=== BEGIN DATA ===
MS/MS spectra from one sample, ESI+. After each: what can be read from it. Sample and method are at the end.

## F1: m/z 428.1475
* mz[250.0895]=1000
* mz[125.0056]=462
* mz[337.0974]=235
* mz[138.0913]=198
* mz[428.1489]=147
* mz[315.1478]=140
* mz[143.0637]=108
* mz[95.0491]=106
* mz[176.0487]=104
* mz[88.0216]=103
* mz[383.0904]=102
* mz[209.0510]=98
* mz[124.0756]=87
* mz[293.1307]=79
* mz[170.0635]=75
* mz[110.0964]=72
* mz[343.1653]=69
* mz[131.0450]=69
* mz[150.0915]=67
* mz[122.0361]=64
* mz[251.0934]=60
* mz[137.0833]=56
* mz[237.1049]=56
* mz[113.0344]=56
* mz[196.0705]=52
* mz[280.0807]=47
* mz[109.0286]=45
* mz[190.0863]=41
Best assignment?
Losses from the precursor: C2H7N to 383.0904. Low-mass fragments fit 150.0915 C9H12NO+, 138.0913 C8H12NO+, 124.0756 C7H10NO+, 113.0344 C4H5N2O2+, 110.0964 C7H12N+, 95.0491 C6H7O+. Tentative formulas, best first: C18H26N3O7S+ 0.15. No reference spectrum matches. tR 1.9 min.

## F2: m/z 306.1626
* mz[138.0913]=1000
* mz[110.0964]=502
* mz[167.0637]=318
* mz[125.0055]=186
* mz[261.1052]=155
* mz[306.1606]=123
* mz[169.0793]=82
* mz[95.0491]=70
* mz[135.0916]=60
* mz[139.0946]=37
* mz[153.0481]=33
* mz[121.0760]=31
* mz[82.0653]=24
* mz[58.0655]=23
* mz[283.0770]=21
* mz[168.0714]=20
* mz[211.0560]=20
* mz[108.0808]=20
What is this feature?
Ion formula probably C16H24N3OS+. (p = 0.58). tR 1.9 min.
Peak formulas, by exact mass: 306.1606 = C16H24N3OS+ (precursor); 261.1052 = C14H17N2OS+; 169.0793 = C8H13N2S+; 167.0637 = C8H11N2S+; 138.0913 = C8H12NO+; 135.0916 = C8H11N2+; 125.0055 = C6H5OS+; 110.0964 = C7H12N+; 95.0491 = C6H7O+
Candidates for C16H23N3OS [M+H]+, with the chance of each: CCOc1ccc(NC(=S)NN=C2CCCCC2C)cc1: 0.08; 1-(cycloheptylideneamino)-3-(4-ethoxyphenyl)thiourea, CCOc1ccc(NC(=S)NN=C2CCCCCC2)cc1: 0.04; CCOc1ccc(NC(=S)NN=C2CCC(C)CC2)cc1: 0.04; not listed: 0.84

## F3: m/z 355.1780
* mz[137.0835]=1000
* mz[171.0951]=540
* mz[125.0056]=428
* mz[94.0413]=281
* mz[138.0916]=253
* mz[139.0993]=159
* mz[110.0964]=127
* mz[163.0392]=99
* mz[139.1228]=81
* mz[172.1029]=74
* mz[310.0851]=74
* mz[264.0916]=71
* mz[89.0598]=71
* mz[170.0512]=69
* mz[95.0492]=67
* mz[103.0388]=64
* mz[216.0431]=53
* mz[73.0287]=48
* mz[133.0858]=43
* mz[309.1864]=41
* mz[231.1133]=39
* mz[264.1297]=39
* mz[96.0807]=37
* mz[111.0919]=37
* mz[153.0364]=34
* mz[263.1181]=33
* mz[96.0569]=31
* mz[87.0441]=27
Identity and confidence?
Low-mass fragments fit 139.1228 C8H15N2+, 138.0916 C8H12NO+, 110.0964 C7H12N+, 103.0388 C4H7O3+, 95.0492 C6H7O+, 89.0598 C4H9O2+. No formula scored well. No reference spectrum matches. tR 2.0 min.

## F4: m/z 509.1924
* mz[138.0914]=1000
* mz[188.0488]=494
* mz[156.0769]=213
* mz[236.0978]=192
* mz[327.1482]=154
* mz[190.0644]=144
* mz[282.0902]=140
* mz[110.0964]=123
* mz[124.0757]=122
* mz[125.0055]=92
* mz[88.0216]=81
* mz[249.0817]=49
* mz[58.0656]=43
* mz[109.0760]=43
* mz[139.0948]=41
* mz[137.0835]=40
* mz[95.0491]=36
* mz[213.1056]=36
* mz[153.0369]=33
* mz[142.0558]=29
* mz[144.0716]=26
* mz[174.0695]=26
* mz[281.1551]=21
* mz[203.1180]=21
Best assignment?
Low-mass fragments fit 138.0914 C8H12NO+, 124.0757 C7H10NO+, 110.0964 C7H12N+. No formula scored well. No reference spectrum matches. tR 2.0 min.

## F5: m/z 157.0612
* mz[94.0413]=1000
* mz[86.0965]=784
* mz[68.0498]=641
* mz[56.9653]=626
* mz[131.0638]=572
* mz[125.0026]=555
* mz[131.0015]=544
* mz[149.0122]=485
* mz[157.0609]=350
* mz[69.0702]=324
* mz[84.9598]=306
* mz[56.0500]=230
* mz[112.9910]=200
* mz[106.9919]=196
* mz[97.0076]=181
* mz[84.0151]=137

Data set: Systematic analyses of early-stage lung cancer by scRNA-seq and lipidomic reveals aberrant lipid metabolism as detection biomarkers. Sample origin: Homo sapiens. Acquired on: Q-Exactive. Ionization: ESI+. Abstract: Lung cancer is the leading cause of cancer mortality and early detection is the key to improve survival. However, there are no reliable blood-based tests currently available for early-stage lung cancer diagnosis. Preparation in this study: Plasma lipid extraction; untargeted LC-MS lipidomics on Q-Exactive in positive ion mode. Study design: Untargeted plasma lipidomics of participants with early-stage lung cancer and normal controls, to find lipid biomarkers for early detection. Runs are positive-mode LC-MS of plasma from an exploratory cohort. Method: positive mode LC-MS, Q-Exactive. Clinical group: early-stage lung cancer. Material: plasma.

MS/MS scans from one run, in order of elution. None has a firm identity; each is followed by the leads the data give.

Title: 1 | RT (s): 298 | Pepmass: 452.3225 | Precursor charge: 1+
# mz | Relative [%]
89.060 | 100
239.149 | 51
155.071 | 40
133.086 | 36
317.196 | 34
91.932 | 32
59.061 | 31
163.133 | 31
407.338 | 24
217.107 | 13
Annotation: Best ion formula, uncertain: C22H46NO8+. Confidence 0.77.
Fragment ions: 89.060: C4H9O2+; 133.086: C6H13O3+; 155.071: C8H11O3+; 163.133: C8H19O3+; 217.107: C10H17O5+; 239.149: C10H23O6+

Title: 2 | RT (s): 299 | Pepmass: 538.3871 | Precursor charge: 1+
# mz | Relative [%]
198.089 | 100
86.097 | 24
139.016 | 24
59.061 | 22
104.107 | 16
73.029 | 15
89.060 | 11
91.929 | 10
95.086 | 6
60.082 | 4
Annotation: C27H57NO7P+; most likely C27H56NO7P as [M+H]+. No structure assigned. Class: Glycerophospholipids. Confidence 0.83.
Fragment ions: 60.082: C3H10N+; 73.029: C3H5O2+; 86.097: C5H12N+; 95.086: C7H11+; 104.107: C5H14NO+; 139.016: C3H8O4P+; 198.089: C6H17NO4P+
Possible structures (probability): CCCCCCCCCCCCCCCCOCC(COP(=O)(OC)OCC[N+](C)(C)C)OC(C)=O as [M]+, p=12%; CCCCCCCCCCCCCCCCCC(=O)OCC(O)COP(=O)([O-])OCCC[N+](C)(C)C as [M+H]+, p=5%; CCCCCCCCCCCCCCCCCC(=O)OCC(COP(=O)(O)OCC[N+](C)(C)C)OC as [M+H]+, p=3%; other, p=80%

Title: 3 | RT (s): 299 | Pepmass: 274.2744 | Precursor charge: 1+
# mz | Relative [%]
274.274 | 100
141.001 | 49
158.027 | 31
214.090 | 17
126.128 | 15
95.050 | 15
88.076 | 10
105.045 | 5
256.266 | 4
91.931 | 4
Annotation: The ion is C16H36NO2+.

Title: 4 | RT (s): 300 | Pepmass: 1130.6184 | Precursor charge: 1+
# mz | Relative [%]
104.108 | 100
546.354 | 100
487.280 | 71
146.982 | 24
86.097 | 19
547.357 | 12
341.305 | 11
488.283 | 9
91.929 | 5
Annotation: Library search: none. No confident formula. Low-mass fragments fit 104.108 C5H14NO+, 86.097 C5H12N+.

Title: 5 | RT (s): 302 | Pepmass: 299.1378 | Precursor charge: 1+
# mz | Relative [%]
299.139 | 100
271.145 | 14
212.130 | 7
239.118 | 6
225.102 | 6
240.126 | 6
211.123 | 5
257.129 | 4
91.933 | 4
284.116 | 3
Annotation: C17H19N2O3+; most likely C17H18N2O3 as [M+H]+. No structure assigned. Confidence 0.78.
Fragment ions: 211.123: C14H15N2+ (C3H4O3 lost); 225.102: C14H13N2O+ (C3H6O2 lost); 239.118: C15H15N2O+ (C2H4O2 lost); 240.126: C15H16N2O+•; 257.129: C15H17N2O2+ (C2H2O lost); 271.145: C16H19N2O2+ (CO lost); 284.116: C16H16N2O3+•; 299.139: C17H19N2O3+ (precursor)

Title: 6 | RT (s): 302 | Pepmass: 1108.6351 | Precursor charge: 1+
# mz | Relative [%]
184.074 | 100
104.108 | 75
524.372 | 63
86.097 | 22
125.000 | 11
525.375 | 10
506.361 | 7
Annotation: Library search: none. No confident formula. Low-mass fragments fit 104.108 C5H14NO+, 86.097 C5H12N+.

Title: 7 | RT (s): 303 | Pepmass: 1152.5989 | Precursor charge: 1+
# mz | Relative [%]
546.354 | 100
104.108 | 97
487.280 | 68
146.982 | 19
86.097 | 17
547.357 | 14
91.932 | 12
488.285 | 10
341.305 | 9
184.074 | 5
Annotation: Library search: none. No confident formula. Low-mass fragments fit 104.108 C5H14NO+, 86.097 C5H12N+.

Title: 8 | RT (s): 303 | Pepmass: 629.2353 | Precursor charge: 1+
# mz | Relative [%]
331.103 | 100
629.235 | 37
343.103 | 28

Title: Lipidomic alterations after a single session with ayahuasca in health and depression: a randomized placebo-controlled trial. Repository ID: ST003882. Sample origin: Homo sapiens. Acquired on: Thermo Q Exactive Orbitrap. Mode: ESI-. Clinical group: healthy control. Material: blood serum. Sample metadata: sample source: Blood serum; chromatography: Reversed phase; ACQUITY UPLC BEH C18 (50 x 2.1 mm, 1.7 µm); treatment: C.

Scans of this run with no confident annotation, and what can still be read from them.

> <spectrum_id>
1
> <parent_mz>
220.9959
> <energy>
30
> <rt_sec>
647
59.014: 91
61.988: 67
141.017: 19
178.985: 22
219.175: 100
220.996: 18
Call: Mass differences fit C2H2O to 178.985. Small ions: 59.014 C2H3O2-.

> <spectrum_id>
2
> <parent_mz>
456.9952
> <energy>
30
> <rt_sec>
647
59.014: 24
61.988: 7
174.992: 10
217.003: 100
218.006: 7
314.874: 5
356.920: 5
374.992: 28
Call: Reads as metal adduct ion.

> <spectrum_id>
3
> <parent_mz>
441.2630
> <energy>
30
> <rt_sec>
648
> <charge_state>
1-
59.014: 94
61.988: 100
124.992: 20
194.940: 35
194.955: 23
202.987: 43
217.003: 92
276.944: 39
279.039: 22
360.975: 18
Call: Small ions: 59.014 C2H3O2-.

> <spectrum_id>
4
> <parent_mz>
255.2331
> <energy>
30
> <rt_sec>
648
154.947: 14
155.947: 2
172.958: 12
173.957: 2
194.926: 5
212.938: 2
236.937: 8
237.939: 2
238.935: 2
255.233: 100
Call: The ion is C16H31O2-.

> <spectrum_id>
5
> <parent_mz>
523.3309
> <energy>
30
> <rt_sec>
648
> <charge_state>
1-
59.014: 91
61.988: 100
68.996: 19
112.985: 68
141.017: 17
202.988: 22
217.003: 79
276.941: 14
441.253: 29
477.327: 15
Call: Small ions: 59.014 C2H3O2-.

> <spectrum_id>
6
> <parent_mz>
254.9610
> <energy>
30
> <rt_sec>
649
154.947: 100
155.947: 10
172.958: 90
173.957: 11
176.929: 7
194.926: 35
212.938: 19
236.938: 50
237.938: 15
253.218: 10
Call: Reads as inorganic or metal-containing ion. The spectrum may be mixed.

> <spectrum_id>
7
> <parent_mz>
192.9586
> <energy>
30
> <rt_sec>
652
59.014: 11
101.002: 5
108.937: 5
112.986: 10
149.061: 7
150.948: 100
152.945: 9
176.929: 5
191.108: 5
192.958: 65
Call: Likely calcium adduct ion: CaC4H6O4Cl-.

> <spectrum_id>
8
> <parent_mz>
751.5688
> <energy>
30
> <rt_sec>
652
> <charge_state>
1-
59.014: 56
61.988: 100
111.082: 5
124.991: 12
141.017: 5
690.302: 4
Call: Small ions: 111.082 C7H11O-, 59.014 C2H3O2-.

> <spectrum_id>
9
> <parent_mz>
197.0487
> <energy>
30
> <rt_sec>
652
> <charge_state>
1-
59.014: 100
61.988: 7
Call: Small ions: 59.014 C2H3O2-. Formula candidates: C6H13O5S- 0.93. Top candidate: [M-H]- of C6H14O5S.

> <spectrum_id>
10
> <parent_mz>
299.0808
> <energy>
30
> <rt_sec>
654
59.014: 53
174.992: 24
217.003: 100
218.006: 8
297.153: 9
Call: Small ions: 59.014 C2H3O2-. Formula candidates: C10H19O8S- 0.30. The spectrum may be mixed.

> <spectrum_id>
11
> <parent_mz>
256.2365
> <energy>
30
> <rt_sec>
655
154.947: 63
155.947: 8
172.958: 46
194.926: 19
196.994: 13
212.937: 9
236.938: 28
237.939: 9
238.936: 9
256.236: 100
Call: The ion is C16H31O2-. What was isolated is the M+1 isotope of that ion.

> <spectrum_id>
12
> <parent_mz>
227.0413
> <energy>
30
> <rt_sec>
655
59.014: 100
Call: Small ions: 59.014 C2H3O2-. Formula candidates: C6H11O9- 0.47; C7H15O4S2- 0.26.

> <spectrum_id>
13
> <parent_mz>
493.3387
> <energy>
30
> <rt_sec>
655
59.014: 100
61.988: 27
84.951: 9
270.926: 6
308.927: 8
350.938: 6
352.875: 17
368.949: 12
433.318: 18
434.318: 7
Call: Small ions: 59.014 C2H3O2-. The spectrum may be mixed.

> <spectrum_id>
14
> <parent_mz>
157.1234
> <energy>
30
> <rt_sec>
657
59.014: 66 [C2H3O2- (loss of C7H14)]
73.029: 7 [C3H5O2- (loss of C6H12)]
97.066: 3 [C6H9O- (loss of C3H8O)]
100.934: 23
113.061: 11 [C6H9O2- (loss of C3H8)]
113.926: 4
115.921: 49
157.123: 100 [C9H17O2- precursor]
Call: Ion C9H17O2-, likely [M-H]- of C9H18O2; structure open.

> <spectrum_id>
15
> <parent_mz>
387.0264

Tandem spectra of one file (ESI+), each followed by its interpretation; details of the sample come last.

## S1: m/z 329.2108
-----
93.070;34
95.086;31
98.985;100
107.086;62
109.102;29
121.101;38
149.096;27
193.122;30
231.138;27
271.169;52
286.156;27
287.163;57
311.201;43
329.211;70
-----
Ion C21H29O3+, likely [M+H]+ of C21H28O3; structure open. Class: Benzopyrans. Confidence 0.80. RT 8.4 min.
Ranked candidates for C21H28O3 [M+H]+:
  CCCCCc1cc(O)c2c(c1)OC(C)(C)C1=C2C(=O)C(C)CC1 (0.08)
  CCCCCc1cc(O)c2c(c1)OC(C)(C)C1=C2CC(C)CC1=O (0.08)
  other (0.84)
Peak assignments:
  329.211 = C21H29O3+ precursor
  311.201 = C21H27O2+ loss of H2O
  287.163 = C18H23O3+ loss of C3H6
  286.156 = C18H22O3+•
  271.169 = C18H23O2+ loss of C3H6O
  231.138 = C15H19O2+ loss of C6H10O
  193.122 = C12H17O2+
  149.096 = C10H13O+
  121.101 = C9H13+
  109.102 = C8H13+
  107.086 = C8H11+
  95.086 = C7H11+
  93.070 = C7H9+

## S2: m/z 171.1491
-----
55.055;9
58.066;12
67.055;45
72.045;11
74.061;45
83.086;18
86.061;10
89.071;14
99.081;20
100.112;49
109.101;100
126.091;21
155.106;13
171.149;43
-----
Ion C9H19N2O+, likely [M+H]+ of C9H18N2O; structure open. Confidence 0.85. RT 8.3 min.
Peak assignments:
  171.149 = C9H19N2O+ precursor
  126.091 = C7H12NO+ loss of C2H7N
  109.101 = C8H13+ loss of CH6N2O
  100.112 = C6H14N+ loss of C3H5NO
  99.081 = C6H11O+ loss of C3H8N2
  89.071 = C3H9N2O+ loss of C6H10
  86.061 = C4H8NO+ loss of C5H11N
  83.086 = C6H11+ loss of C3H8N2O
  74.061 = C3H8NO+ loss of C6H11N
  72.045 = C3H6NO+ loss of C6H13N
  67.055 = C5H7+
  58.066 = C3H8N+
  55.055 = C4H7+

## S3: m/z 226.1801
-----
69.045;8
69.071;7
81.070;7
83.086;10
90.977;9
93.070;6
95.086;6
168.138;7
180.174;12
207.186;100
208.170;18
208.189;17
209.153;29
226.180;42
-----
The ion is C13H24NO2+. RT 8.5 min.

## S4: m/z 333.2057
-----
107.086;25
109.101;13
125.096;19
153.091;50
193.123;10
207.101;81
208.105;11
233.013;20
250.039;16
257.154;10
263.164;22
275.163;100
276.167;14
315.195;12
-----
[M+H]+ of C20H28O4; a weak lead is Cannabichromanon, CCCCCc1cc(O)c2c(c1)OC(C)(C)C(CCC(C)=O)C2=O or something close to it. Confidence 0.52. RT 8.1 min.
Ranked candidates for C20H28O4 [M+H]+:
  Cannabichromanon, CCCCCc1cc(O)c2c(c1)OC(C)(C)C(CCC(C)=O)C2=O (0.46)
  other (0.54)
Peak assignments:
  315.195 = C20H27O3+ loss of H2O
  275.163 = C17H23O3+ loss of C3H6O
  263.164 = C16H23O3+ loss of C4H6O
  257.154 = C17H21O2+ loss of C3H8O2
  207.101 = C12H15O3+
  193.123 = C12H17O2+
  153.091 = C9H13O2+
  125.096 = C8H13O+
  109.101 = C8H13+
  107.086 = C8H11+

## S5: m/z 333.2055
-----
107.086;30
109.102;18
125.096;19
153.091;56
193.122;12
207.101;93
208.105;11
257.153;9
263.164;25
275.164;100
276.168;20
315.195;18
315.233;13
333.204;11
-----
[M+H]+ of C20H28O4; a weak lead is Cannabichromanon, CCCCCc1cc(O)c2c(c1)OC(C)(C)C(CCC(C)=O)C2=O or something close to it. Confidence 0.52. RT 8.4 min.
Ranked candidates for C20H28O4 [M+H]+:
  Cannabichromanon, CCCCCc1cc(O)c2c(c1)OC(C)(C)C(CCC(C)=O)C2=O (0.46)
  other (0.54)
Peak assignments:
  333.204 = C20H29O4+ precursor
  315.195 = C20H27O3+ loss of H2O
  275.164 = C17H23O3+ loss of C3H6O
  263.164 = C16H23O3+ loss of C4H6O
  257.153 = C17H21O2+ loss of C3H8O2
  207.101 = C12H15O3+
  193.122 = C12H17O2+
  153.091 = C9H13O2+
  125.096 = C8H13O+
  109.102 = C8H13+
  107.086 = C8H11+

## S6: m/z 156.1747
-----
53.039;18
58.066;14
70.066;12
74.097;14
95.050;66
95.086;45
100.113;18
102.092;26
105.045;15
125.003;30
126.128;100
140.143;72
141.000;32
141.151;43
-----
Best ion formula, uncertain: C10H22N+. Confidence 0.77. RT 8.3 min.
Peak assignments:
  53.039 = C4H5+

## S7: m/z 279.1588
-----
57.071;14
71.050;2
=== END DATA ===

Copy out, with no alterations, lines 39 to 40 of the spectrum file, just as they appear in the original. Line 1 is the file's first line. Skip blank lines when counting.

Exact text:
* mz[306.1606]=123
* mz[169.0793]=82